Today I worked with guiding and lecturing at the silver smelting plant that is still intact in Falun. Well I also went there an hour before I needed so that I could take some fun photos in a really exciting location.
Sunday, 12 September 2021
Saturday, 4 September 2021
Time flies, and I realized that if I wanted to have my jedi approved before Stockholm Comic-Con I needed to send in photos quite soon. I haven't done the jedi librarian tools that should hang in the belt, but they are not needed for a generic librarian. So I got dressed up and went outside my house together with a small tripod and my phone. All photos are taken with self time, I had to delete quite a few where I was not in the photo.
I was in need of a string and since I didn't have anything better to do I decided to do a comparison between making a fingerloop braid and a lucet cord.
They are both techniques that have been used historically to make strings. Lucet forks have been found from the viking age. Fingerloop braiding can be seen in medieval manuscripts and there are extant fingerloop braids from the 15th century and onwards. I have definitely seen discussions on which kind of cord is the most accurate for a specific time period, but I don't know enough of it myself. I have used both kinds of cords, especially for lacing my kirtles.
To learn how to fingerbraid I watched this video from Morgan Donner.
Here is a video tutorial on how to make lucet cord. To make a lucet cord you must have a tool. Lucet forks can be bought, and they are pretty common at viking/medieval markets, but you can make do with something as simple as a plastic fork that you remove the middle parts of so you end up with just the two outer pegs.
I used the same yarn for both strings, a wool yarn I picked up in Visby when I had to cut off the lacing to my kirtle and needed to make a new lacing cord.
I first made the fingerloop braid and it took me around 40 minutes, I then made a lucet cord for 40 minutes to see how long it would get.
Wednesday, 18 August 2021
Challenge 4, April 2021 - The Costumer’s New Look: Give an old costume a new look, either by creating a new accessory or piece which expands or changes the aesthetic and use of an outfit, re-fashioning something into a costume item, or re-making an old costume.
In January 2020 I made a new 16th century shift. It was made of a quite coarse unbleached linen with a lot of smocking around the neckline and cuffs.
I was really happy with the result, especially the smocking pattern around the cuffs.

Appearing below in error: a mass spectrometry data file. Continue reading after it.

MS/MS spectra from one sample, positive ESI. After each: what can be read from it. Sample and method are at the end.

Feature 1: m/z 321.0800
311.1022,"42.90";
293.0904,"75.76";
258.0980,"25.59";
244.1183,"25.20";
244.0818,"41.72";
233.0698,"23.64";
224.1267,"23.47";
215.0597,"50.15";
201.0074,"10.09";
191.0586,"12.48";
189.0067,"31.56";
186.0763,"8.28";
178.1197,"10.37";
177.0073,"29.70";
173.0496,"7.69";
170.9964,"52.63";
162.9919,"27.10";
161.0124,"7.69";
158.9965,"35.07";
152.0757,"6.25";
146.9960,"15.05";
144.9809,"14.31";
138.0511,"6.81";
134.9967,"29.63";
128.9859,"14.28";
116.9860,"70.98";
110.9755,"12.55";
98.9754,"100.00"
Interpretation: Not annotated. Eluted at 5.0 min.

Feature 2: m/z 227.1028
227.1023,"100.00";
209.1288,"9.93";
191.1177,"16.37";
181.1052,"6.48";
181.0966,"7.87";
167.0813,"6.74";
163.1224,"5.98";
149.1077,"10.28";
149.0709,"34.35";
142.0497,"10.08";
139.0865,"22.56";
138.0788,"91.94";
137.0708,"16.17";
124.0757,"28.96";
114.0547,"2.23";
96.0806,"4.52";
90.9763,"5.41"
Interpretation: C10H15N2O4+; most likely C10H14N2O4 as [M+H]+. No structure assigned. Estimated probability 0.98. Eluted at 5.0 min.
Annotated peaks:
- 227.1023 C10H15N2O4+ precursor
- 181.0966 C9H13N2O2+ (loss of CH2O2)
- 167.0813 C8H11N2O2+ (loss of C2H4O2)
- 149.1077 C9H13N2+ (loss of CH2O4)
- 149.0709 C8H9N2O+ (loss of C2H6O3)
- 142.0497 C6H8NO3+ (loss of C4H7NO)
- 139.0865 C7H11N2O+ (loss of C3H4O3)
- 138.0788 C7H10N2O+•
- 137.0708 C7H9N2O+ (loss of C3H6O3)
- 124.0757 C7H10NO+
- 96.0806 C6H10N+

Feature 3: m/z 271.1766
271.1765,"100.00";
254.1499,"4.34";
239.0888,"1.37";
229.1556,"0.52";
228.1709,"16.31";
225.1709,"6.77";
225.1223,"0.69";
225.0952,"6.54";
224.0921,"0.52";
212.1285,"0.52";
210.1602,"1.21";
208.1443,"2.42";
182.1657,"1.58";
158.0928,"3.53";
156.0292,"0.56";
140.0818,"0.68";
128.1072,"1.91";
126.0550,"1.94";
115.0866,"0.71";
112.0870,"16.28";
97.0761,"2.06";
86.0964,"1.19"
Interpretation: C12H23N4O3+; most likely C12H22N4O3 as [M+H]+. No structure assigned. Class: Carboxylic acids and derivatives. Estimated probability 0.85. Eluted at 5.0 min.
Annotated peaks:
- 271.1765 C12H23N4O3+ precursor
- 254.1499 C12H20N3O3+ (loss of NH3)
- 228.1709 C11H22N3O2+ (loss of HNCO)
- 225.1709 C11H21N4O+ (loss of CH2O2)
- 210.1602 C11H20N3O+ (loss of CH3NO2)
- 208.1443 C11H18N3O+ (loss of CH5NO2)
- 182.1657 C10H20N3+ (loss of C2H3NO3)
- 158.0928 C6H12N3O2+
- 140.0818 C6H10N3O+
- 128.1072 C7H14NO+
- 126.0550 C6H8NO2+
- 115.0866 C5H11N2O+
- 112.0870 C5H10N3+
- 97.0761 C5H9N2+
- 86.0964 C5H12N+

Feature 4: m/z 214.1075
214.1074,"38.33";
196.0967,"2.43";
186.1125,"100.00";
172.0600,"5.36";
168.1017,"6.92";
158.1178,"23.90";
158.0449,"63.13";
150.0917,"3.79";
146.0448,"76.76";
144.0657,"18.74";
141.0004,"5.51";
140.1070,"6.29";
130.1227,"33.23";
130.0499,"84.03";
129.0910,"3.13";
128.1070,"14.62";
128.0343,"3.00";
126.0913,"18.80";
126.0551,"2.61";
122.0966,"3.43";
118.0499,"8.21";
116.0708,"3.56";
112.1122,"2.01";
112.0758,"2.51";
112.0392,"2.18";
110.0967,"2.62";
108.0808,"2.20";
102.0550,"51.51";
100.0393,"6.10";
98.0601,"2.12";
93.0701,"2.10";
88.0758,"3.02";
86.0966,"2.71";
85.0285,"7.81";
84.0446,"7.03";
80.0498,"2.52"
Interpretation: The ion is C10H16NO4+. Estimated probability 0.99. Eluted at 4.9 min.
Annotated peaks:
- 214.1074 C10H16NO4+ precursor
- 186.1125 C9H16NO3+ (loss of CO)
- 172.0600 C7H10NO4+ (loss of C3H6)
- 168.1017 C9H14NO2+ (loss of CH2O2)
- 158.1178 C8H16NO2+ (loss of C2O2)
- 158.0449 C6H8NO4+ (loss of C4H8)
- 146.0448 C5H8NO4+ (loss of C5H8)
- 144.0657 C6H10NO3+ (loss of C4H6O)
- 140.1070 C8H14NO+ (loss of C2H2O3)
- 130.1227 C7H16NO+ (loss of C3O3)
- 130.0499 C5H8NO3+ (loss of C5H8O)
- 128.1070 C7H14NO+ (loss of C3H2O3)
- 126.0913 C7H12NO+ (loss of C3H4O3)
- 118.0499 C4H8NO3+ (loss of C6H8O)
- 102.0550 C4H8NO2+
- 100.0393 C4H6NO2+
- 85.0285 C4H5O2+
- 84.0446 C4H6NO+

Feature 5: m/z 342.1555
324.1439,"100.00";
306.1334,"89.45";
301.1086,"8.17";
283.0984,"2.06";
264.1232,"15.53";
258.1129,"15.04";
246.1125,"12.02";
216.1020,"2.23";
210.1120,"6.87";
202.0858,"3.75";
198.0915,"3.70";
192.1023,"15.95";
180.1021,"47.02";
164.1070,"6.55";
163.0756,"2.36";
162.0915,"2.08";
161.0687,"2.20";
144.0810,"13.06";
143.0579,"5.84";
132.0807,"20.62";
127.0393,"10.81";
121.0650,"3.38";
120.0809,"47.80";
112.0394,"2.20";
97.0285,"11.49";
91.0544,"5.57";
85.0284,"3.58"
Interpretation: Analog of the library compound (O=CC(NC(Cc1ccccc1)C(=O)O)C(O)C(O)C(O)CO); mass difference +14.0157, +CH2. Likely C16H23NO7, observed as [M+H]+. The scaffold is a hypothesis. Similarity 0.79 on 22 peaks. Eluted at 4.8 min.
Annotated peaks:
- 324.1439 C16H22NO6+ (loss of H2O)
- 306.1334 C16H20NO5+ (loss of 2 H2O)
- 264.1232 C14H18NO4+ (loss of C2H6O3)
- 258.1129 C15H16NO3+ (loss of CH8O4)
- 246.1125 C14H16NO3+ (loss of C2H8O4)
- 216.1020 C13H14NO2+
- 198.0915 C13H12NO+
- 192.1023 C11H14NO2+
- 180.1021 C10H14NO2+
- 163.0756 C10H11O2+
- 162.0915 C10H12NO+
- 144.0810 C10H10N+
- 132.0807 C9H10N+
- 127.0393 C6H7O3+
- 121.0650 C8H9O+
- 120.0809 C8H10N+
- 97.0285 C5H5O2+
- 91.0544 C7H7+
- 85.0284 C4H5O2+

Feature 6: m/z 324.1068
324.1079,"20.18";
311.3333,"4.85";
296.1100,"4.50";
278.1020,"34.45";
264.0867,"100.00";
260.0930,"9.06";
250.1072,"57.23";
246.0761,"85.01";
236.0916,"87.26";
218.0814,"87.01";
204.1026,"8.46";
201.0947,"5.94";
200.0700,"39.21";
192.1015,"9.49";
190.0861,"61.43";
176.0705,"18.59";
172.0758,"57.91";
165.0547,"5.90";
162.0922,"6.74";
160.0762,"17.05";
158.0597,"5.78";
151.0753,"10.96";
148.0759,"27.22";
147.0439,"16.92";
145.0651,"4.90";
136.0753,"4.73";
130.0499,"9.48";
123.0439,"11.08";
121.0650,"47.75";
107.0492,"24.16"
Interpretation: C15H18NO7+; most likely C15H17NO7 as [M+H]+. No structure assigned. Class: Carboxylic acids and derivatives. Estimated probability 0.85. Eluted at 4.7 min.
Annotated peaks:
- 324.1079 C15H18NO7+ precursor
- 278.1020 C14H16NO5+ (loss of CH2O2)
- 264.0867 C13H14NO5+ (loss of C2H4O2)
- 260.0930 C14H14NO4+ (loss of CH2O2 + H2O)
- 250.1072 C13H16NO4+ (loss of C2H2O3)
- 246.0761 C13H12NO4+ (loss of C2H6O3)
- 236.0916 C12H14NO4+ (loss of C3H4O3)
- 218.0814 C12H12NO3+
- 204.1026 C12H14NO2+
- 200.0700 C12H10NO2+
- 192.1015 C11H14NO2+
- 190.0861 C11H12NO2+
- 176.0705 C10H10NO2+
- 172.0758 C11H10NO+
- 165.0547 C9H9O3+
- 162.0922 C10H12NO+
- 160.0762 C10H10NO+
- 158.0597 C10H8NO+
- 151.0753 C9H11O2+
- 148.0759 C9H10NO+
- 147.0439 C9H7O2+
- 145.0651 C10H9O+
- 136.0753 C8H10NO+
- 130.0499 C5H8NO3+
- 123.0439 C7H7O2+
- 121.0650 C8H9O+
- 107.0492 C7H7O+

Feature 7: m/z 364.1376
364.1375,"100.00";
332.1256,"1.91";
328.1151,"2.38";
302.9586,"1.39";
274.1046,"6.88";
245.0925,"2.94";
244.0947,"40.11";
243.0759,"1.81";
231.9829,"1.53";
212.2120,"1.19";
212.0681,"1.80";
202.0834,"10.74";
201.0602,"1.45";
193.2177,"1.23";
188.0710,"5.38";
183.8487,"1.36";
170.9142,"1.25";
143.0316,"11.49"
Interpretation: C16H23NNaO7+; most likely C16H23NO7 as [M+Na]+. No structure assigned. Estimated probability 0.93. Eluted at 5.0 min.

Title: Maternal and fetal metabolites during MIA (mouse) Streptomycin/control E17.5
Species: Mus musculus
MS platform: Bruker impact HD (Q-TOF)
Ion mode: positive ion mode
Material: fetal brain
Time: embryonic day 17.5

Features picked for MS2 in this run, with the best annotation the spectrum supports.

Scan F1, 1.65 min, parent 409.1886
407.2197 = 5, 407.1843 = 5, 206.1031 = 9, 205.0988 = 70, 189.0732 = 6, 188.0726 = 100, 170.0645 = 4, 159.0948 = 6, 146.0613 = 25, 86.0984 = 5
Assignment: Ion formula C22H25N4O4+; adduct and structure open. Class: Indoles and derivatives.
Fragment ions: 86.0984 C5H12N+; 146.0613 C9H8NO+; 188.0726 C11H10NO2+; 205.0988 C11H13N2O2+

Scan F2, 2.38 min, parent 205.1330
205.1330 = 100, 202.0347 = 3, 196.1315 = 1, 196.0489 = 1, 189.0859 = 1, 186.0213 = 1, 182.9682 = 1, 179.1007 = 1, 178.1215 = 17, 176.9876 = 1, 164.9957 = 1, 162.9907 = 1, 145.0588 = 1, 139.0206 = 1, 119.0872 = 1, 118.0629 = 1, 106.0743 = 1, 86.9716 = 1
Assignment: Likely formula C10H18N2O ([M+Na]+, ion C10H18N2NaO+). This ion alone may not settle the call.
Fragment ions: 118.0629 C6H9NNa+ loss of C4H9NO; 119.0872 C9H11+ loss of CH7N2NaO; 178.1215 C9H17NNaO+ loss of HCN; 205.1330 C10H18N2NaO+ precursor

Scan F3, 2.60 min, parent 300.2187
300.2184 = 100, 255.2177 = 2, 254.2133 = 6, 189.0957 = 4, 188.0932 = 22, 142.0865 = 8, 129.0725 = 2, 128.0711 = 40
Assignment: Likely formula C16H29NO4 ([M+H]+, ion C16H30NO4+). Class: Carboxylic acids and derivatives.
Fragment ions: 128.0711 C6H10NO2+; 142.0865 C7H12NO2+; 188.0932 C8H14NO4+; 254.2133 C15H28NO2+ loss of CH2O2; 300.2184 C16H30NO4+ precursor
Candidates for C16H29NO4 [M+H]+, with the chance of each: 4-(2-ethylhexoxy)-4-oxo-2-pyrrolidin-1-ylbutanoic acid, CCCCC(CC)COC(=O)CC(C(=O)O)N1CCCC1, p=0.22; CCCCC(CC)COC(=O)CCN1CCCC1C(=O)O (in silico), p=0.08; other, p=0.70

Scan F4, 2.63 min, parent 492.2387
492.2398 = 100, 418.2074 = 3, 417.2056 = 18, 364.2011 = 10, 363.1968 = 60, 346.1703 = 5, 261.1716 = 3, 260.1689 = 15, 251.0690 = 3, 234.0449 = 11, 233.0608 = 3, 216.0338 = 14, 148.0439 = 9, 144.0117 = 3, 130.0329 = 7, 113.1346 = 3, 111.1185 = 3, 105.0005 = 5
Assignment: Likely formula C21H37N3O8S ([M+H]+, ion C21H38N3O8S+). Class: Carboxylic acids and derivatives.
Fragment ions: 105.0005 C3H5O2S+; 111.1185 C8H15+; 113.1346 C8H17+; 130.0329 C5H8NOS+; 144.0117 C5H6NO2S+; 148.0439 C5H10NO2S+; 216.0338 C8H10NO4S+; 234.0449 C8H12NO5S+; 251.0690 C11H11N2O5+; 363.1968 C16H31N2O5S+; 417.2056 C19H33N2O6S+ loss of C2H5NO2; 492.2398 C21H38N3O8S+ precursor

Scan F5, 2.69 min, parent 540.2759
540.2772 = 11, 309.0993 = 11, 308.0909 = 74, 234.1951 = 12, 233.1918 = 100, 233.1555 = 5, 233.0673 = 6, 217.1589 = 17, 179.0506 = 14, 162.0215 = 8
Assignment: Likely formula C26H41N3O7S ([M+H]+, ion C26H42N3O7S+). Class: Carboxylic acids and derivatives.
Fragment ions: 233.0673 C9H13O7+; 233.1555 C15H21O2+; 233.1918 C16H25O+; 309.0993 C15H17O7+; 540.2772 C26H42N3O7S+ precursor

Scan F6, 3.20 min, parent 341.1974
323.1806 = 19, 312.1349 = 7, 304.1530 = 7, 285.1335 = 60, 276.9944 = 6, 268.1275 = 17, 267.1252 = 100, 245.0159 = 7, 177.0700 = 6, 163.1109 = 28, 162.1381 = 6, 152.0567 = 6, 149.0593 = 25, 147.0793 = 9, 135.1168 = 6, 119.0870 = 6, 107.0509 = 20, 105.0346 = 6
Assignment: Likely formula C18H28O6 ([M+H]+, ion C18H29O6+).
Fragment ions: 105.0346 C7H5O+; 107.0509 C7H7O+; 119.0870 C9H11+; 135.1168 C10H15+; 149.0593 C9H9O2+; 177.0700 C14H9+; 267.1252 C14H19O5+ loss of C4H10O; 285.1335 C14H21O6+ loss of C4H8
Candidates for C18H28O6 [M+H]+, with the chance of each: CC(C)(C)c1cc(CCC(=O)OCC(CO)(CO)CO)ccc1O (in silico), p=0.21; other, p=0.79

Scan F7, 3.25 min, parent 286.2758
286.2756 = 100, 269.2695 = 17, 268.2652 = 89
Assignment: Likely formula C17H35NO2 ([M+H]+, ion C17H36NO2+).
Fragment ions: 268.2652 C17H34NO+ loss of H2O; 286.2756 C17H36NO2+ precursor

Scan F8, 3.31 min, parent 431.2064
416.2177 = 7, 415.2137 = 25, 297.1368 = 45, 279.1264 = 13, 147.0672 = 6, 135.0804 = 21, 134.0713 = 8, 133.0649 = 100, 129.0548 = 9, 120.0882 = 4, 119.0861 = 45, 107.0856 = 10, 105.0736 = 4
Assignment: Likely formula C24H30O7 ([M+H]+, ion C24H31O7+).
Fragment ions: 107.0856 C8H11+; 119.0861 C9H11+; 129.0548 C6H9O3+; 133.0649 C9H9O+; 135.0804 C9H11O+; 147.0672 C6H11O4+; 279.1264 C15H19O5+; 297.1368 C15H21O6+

|This is from Vika church outside Falun|
What the item is: A simple 16th century shift
How it fits the challenge: It's a total remake from an older, smocked shift
Material: The old shift had around 4 m of fabric, this one is around 2 m.
Pattern: A classic square pieces with gores medieval shift
Year: early 16th century
Notions: linen thread
How historically accurate is it? I am unsure about the drawstring I would say something like 70%
Hours to complete: 6
First worn: at Medieval week in Visby
Total cost: All the fabric was from the old shift, and the linen thread was from my stash. Bought new it would probably cost around $40
Monday, 16 August 2021
After more than a year of cancelled events it was so great to finally be able to get away. The traditional Medieval Week in Visby did go through, but of course with restrictions in place. I was really happy to have gotten in contact with the group Stockholmsfänikan, which is a group that reenacts the early 15th century landsknechts. So I stayed in their camp the whole week.
Thursday, 5 August 2021
This summer I knew that I was going to go to Medieval Week in Visby, and that I needed some stuff. I'm leaving on Saturday, and to be honest I have not finished anything, but I have things that are in various states of completion.
Sunday, 11 July 2021
Just like last summer my friends at Ingvara have set up a viking camp outside of Rättvik. Yesterday me and the regular group from the 16th century guild decided to go up there and be vikings for a day. With all bigger events still being cancelled we were all longing for some historical living. The weather forecasts looked really grim, basically rain all day, but we still decided to go through with the planned visit.